Examination of Witnesses (Questions 429
TUESDAY 5 FEBRUARY 2002
429. Could I welcome you to the final session.
(Mr Palmer) My name is Derek Palmer.
I work for Steer Davies Gleave. I am here, I suspect, because
my company has been responsible for preparing guidelines on transport
assessments for development proposals for both the DTLR and the
Scottish Executive. Prior to joining Steer Davies Gleave I worked
for the Institution of Highways and Transportation, which published
guidelines on Traffic Impact Assessment and on Planning for Public
Transport in Developments.
(Mr McKenna) My name is Phil McKenna, I work for London
Underground. I am part of the Marketing and Planning Department
of London Underground. My main responsibility is to do with planning
of line upgrades and station capacity enhancements.
(Mr Goulcher) My name is Adam Goulcher, I am the Director
of Marketing and Planning for London Underground with responsibility,
amongst other things, for the area Phil just described.
430. Do any of you want to say anything more
or are you happy for us to go to questions?
(Mr Palmer) Just one observation, Chairman, having
read all of the written evidence which has been published I noticed
there was very little comment on transport generally!
Chairman: Yes. Perhaps people are worried about
what happens in the blocks rather than how to get to them.
431. To which end let us start with how to get
to them, London Underground has said that you are going to increase
capacity by 15 per cent over the next 20 years. In actual number
terms how many people does that enable you to carry into the City,
into the West End and the rest of central London?
(Mr Goulcher) The current volume that we bring into
central London is about 390,000
in the peak hours and the increase would be proportionate to that.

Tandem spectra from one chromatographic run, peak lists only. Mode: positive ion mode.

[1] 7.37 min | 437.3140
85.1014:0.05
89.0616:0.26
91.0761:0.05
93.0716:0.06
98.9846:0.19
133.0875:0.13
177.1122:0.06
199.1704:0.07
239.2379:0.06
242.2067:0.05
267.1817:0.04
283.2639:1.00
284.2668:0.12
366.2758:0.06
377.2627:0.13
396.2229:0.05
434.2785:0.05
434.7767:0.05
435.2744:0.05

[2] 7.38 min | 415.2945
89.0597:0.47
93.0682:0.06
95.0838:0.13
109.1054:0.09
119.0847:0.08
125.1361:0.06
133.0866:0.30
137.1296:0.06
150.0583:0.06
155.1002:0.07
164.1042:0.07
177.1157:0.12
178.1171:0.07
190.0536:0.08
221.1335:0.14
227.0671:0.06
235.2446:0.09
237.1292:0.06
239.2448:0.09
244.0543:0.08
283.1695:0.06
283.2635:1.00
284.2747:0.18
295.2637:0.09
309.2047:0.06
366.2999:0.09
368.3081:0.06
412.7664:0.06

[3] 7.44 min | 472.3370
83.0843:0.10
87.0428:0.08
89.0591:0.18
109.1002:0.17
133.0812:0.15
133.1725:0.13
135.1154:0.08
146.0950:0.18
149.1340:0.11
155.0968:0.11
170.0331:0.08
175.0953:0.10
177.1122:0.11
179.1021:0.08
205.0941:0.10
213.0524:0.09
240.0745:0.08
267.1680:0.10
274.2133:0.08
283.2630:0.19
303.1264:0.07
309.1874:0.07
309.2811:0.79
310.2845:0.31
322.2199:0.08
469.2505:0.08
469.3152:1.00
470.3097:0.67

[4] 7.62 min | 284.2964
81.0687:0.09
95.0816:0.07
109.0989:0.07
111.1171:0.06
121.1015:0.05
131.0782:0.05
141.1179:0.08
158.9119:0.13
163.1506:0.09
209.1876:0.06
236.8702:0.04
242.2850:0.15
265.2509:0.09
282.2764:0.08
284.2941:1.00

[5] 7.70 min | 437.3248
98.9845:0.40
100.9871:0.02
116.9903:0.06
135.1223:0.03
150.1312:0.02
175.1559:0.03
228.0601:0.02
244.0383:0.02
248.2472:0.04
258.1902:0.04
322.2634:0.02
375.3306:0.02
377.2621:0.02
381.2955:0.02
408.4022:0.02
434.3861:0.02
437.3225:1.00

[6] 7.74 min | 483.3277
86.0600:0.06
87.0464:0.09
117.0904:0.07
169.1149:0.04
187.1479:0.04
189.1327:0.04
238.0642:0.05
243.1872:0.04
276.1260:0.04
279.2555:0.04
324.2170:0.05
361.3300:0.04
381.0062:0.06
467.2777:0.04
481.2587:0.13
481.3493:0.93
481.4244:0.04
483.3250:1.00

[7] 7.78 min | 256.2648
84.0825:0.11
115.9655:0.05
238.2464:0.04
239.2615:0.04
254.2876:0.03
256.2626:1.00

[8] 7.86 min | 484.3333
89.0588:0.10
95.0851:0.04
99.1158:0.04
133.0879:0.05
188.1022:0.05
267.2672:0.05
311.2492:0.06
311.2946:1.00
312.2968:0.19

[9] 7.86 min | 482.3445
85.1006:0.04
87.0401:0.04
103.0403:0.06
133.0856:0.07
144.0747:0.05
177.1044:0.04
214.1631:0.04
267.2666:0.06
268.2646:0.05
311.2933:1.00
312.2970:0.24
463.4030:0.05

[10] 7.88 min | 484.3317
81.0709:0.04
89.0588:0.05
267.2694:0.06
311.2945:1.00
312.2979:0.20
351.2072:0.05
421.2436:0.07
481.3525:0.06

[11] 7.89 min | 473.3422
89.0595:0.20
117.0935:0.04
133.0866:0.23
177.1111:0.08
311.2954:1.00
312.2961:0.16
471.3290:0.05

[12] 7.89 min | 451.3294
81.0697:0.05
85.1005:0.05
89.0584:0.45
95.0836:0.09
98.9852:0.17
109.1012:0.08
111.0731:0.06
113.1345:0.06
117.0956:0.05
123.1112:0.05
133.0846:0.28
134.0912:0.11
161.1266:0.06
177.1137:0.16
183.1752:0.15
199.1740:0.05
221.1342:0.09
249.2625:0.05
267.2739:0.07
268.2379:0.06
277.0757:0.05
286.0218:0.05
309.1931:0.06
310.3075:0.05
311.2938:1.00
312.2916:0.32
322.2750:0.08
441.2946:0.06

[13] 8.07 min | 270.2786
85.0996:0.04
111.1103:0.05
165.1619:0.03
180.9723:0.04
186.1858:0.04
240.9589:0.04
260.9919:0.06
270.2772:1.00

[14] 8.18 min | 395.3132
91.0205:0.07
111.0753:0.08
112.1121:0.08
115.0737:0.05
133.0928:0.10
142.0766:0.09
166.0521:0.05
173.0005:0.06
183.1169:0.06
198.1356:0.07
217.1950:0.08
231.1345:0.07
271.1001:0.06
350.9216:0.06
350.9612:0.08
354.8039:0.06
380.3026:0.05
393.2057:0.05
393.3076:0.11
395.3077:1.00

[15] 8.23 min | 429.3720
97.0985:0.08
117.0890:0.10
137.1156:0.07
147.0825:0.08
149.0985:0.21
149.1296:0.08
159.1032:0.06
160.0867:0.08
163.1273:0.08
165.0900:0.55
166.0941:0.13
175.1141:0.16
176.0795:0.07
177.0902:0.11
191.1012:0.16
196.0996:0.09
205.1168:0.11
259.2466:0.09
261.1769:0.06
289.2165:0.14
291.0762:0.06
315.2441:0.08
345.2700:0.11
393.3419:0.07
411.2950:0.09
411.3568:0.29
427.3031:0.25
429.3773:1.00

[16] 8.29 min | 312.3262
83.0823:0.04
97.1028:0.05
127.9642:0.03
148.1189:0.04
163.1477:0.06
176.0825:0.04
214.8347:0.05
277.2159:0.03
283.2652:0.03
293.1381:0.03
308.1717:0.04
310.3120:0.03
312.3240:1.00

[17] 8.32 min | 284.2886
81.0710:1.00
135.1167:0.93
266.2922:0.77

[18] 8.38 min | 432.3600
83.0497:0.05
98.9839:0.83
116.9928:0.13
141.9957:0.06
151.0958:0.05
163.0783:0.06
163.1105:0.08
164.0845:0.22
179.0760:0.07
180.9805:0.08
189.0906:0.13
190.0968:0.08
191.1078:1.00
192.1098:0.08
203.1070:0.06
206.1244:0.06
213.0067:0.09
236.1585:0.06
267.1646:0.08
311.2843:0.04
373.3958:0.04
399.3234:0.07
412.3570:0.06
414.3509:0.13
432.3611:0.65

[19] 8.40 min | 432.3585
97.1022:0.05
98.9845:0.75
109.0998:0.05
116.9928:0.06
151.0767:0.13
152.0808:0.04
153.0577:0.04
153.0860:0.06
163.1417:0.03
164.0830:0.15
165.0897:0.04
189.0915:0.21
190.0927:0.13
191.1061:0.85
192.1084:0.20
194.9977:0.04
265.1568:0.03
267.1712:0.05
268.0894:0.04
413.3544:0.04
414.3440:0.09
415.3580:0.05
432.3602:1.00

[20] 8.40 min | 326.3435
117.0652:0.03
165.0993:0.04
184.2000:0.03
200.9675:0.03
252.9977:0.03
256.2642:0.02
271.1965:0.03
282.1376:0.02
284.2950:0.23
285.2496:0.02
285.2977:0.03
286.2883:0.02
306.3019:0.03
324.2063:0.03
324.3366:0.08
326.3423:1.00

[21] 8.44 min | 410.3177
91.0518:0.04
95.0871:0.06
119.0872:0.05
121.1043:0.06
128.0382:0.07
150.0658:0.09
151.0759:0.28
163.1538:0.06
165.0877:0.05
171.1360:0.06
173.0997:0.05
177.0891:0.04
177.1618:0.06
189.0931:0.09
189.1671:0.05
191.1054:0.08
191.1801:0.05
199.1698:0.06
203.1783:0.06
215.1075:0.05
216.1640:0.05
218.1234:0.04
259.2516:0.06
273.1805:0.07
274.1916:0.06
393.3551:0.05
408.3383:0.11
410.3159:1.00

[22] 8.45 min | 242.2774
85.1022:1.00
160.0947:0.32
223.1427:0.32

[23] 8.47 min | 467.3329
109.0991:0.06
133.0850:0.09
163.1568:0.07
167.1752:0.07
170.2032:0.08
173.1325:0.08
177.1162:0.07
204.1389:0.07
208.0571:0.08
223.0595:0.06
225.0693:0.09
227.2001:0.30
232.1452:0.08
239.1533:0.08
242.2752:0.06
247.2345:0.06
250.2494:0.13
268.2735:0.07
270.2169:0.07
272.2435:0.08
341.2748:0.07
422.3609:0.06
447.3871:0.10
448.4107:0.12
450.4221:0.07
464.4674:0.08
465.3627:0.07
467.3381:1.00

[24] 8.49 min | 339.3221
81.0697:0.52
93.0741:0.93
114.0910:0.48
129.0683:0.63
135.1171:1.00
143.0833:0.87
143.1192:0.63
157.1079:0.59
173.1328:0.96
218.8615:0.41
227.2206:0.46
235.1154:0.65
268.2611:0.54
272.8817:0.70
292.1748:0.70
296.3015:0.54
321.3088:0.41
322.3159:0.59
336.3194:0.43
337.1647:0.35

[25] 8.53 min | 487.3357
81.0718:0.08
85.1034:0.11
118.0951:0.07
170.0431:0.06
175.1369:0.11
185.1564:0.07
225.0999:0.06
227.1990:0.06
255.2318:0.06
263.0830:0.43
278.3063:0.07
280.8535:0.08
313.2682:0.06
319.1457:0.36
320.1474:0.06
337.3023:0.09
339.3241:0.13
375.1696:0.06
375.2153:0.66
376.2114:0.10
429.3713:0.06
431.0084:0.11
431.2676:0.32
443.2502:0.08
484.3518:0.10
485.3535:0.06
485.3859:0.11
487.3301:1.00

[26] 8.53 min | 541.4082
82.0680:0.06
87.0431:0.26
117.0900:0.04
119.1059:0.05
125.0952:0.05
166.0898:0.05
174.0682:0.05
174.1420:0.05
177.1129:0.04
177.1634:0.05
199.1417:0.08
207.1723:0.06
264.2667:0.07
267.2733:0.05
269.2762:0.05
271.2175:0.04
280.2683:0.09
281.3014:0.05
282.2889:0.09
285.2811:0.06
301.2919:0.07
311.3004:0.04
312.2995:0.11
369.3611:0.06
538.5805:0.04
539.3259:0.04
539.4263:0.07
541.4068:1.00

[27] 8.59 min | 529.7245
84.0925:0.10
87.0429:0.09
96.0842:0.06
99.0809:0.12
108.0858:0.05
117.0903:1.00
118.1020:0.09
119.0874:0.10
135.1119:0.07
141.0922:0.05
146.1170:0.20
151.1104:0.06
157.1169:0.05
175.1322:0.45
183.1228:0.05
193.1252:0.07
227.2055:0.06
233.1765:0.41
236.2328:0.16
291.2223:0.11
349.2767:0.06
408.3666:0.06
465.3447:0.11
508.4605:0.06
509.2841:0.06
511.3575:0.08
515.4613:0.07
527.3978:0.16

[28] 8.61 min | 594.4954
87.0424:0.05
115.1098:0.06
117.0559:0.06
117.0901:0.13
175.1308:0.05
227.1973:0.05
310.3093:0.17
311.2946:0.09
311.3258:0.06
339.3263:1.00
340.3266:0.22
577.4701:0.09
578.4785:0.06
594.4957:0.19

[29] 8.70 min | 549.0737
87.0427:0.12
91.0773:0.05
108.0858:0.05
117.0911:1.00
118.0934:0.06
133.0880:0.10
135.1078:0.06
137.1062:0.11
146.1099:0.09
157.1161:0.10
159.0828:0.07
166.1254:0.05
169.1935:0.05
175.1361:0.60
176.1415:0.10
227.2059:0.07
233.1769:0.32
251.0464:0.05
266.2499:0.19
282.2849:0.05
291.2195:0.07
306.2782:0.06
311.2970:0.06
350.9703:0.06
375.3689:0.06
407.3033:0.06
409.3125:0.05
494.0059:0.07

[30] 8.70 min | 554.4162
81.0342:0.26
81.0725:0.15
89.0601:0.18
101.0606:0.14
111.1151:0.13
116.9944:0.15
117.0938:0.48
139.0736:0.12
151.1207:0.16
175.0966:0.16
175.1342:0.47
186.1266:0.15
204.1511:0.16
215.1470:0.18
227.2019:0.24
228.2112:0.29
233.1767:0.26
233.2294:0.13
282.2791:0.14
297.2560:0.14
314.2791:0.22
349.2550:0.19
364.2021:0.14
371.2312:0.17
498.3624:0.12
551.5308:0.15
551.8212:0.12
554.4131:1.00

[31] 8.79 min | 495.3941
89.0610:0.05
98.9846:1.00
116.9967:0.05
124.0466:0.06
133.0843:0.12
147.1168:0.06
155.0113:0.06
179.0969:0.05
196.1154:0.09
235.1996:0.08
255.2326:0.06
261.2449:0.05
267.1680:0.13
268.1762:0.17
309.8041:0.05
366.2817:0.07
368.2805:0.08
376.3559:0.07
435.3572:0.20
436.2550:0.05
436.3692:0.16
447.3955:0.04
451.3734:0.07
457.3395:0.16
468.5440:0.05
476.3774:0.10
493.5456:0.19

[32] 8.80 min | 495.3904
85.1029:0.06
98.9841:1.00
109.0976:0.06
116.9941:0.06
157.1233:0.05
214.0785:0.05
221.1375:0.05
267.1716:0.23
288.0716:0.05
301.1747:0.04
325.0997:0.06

432. What is the impact if that capacity takes
place? How does that capacity relate to your projection of future
growth and passenger numbers coming into those areas? By increasing
capacity are we reducing overcrowding or are we standing still
with capacity increase?
(Mr Goulcher) Our view is that over the long term
we are likely to be standing still. The capacity increases that
we can deliver will roughly be matched by increase in demand.
Our current projections suggest that the capacity will be slightly
ahead of the amount of growth, because a lot of the growth is
off-peak. Basically we are very reliant on new infrastructure
to cater for growth in demand.
433. What you are saying is that if central
London goes ahead and develops a number of major new centres,
a number of tall buildings and brings in additional numbers of
people into the centre they will experience the same level of
overcrowding in the future that there is today?
(Mr Goulcher) If you start to look at individual developments
and their location then it becomes very dependent on the patterns.
For example, as the evidence showed, over the last 20 years or
so there has been a reduction in some parts of Westminster, for
example, whilst we have seen huge growth in Docklands and also
in some City locations. It would be difficult to say what the
outcome would be in general, you would expect it to be broadly
434. What assessments have you made about likely
areas for development and capacity and your plans to deal with
(Mr Goulcher) It is something that we have a watching